I’m not sure what time the breakfasts are supposed to start. I believe it is 7:30 in the morning. However, I’ve always arrived early to help set up the Middnight on Main display and greet people as they arrive. On a normal morning, I leave the house around 7:30, but for the Chamber Breakfasts, I’ve been leaving an hour earlier.

At 6:30, the traffic is lighter, although the sky is darker. The drive may be a little further than my drive to work, but it requires less turns and is highway almost all the way. The breakfast takes place in the ballroom of a large hotel just off the Interstate. When I arrive determines how far I have to walk to the main entrance.

This week, the parking lot was full of the large trucks of the line crews that have been in the state working on restoring power after the October snow storm. I walked into the hotel along with others arriving early, and found a couple of my coworkers already there and the display nicely set up. I chatted with others that have been working on Middnight on Main and handed out brochures.

For swag, we’ve been handling out small clear bouncy balls. Inside is fluid filled with some sort of sparking glitter that floats around much like the snow in a snow globe. In the middle is a small electrical device made of a battery, a couple LEDs, one red and one blue, that start to flash when the sensor feels the ball bounced on the floor. Not all of the sensors work, or perhaps some of the batteries are dead or these is some other failure, since several of the balls don’t light up.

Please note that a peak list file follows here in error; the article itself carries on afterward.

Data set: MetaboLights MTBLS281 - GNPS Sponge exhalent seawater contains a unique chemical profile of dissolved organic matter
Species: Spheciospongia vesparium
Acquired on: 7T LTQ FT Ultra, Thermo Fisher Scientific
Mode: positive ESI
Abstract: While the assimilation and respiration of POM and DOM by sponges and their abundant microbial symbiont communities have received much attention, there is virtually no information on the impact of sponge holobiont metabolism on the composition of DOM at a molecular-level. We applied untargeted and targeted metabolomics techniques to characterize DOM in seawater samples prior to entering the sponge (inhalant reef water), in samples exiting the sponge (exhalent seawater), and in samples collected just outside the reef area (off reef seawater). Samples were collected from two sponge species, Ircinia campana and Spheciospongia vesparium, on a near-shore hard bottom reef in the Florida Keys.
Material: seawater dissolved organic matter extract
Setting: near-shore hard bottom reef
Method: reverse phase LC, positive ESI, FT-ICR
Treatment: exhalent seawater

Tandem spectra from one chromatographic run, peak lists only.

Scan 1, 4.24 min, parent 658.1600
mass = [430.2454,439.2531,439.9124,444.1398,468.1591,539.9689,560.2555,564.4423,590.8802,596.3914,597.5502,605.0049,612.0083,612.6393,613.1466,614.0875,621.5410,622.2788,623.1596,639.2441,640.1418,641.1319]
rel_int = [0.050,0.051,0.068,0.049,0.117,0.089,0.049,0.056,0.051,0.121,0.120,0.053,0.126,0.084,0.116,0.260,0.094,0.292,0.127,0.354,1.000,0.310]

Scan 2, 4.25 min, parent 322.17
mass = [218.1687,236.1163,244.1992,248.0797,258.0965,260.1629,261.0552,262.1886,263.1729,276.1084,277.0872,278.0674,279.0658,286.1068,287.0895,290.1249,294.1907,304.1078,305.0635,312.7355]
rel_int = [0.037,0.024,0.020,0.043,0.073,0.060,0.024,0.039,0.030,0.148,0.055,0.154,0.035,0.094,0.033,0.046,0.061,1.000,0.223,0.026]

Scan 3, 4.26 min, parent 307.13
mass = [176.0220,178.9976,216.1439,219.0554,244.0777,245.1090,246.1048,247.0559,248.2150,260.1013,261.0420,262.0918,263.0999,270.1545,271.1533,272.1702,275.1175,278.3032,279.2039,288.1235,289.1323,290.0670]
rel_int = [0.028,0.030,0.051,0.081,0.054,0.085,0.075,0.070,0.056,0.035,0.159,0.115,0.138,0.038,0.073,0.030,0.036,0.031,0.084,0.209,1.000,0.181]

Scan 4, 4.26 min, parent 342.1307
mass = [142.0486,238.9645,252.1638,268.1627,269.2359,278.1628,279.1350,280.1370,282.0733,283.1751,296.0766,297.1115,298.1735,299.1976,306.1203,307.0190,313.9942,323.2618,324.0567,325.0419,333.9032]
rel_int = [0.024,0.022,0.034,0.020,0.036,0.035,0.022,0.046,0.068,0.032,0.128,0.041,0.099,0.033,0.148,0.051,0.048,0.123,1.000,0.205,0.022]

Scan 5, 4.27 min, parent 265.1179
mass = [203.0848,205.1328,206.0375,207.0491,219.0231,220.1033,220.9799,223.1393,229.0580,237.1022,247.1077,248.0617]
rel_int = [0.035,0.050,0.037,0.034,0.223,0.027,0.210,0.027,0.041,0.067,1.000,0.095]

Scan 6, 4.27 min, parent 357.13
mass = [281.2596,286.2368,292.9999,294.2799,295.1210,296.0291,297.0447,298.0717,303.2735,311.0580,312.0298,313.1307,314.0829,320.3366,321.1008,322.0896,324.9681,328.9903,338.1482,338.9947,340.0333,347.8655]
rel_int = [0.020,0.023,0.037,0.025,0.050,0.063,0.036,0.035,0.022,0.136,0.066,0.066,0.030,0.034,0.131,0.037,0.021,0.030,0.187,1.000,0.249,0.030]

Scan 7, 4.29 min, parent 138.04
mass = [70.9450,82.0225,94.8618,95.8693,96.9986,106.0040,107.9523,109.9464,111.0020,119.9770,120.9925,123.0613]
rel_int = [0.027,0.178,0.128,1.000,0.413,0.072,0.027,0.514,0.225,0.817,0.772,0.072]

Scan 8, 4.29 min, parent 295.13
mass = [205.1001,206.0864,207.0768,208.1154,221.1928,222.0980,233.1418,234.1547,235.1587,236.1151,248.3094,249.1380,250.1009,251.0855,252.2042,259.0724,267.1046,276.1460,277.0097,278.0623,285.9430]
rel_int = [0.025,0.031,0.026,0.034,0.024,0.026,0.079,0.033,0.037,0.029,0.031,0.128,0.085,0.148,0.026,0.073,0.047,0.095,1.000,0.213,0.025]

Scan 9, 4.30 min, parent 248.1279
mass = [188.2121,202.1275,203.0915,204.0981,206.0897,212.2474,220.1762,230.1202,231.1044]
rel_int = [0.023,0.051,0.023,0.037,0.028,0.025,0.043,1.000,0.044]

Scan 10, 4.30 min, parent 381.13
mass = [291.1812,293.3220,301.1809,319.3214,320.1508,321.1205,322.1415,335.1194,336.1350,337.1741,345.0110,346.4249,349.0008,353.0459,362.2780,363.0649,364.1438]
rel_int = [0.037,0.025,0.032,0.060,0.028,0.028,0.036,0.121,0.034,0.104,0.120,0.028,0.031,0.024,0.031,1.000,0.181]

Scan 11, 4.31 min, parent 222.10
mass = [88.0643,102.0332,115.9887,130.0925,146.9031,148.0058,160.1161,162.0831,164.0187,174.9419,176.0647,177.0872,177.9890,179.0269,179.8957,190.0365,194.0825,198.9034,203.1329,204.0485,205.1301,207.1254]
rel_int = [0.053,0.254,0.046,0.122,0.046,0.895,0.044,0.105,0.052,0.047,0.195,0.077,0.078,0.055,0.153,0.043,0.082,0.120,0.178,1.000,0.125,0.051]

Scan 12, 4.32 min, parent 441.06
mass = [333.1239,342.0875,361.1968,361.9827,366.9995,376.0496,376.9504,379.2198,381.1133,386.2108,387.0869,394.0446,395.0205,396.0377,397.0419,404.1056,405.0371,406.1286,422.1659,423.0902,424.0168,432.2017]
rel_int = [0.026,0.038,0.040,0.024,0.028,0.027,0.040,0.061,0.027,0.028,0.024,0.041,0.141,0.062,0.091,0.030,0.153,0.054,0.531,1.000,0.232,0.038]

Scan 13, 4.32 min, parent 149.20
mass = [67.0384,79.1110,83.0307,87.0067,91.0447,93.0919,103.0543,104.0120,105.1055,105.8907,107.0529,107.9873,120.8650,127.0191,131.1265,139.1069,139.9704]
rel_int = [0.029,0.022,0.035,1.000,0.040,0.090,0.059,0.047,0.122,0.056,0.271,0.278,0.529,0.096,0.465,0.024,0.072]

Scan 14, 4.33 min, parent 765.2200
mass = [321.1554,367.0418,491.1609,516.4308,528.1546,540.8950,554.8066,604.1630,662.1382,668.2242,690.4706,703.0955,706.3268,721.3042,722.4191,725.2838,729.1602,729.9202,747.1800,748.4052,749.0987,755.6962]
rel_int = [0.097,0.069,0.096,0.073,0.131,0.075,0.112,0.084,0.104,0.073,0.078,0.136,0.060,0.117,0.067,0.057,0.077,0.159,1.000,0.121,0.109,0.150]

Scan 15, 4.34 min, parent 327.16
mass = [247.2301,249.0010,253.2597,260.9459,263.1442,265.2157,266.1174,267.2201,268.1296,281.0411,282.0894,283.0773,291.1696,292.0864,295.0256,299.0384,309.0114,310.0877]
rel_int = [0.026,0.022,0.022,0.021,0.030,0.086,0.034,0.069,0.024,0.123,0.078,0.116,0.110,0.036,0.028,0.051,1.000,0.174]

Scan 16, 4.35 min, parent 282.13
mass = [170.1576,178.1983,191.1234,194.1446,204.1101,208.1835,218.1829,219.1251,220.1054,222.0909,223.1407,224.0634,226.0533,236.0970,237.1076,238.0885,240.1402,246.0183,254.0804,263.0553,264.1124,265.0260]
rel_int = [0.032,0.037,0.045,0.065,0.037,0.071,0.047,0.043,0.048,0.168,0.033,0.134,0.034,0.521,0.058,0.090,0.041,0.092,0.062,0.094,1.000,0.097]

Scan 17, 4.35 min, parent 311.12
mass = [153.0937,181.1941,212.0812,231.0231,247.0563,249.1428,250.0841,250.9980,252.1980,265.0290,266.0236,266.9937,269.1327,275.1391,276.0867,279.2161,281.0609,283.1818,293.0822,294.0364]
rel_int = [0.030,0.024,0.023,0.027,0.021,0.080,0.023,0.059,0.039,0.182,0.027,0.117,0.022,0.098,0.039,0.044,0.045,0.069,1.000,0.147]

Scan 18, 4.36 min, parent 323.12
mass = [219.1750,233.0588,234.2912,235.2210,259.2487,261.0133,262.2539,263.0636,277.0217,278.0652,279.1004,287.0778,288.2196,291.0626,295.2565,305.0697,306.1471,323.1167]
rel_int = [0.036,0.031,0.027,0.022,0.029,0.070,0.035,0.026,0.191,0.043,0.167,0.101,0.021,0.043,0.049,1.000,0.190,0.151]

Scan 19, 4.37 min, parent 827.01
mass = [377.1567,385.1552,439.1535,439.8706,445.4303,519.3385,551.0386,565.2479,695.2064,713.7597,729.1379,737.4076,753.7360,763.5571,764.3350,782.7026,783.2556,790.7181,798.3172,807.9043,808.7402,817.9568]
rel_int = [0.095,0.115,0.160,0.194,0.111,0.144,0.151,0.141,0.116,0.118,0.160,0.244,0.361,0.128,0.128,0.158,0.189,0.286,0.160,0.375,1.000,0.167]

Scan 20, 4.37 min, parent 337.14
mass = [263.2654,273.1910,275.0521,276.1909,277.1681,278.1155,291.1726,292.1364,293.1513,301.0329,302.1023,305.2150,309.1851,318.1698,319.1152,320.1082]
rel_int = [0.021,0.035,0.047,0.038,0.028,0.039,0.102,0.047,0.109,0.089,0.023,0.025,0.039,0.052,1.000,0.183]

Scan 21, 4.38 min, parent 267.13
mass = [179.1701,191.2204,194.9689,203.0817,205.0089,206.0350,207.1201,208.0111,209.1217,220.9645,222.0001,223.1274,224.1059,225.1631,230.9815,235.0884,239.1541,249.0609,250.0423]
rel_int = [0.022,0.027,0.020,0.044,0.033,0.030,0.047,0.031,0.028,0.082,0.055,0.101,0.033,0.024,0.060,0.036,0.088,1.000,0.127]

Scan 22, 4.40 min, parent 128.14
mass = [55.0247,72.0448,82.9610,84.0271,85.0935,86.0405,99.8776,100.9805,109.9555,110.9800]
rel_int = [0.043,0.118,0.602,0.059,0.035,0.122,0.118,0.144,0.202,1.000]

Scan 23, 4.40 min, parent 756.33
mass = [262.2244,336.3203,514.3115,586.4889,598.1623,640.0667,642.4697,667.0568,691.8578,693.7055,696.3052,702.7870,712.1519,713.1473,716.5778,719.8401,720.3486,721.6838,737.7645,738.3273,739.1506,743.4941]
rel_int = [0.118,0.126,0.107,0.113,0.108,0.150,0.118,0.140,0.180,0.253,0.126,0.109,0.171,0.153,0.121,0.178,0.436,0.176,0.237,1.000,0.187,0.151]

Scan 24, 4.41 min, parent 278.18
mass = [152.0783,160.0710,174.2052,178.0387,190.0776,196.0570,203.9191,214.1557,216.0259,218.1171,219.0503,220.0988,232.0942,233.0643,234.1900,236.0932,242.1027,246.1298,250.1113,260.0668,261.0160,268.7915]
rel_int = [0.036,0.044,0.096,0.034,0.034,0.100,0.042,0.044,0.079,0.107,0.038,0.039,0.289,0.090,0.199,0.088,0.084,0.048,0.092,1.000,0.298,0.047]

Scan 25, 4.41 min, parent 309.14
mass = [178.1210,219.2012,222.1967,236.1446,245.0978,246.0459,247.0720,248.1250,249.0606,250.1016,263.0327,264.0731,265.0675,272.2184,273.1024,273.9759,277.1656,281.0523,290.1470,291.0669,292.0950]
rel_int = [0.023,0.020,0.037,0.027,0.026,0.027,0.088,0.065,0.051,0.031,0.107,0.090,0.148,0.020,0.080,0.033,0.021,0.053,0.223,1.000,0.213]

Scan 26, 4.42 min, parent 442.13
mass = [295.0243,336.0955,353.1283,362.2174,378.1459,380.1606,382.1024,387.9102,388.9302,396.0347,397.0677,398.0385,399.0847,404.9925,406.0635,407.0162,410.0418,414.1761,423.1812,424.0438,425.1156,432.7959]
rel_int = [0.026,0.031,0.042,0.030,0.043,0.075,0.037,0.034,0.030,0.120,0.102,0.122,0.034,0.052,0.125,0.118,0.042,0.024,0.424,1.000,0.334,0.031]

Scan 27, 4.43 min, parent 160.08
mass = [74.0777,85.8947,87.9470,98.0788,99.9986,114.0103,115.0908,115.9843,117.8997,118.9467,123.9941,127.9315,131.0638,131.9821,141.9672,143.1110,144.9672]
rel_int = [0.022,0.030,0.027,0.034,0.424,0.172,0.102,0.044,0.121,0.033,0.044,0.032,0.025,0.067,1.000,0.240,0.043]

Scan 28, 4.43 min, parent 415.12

Members of the Middnight on Main team bounce the balls on the floor to make sure they light up before handing them out to the arriving guests. The balls are a big draw and many people approach the display to get a ball.

We also have a large wicker basket full of plastic golden kazoos. The basket is very similar to the old wicker laundry basket we had when I was a kid and that I often had to carry out to the clothes line and then later back into the house after the laundry was dry.

It is mostly older men that take the kazoos. Perhaps they remember them from their youth. One man talks about making toys from materials lying around the house; the simple homemade toys that we had before all the toys were manufactured overseas and sold in big box stores or before kids started spending most of their playtime on computer games.

There may be another reason it is the older men that stop to get kazoos for their grandkids. Kazoos can be great fun, but to a parent, they can get annoying after the kids play with them for too long a period. Grandparents, on the other hand, head back home after the visit and don’t need to deal with the continuous pervasive noise that kazoos can create.